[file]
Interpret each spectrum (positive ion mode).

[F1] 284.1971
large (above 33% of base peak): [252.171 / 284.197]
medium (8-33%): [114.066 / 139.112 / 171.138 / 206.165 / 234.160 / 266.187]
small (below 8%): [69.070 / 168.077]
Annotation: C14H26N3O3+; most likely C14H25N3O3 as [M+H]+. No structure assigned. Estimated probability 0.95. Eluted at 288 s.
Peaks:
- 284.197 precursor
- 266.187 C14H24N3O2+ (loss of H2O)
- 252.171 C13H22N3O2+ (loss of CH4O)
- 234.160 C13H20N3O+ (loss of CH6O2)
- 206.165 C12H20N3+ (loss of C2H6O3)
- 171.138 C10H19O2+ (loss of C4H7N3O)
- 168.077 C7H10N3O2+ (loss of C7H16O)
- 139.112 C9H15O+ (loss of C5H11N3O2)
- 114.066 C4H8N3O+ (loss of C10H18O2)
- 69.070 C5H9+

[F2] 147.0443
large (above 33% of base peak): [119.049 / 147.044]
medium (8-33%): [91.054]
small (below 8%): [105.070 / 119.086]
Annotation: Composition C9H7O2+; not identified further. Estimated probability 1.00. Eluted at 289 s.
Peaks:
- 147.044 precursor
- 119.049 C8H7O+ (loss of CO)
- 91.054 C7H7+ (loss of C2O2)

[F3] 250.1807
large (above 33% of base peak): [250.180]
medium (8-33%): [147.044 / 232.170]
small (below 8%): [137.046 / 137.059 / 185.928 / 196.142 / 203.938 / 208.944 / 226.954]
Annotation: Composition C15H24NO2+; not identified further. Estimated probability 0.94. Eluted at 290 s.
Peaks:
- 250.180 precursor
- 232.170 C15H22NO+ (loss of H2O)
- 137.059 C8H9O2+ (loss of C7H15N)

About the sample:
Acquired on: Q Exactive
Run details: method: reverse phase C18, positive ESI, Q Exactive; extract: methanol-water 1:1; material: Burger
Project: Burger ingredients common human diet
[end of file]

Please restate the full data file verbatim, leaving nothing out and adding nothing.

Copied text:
Interpret each spectrum (positive ion mode).

[F1] 284.1971
large (above 33% of base peak): [252.171 / 284.197]
medium (8-33%): [114.066 / 139.112 / 171.138 / 206.165 / 234.160 / 266.187]
small (below 8%): [69.070 / 168.077]
Annotation: C14H26N3O3+; most likely C14H25N3O3 as [M+H]+. No structure assigned. Estimated probability 0.95. Eluted at 288 s.
Peaks:
- 284.197 precursor
- 266.187 C14H24N3O2+ (loss of H2O)
- 252.171 C13H22N3O2+ (loss of CH4O)
- 234.160 C13H20N3O+ (loss of CH6O2)
- 206.165 C12H20N3+ (loss of C2H6O3)
- 171.138 C10H19O2+ (loss of C4H7N3O)
- 168.077 C7H10N3O2+ (loss of C7H16O)
- 139.112 C9H15O+ (loss of C5H11N3O2)
- 114.066 C4H8N3O+ (loss of C10H18O2)
- 69.070 C5H9+

[F2] 147.0443
large (above 33% of base peak): [119.049 / 147.044]
medium (8-33%): [91.054]
small (below 8%): [105.070 / 119.086]
Annotation: Composition C9H7O2+; not identified further. Estimated probability 1.00. Eluted at 289 s.
Peaks:
- 147.044 precursor
- 119.049 C8H7O+ (loss of CO)
- 91.054 C7H7+ (loss of C2O2)

[F3] 250.1807
large (above 33% of base peak): [250.180]
medium (8-33%): [147.044 / 232.170]
small (below 8%): [137.046 / 137.059 / 185.928 / 196.142 / 203.938 / 208.944 / 226.954]
Annotation: Composition C15H24NO2+; not identified further. Estimated probability 0.94. Eluted at 290 s.
Peaks:
- 250.180 precursor
- 232.170 C15H22NO+ (loss of H2O)
- 137.059 C8H9O2+ (loss of C7H15N)

About the sample:
Acquired on: Q Exactive
Run details: method: reverse phase C18, positive ESI, Q Exactive; extract: methanol-water 1:1; material: Burger
Project: Burger ingredients common human diet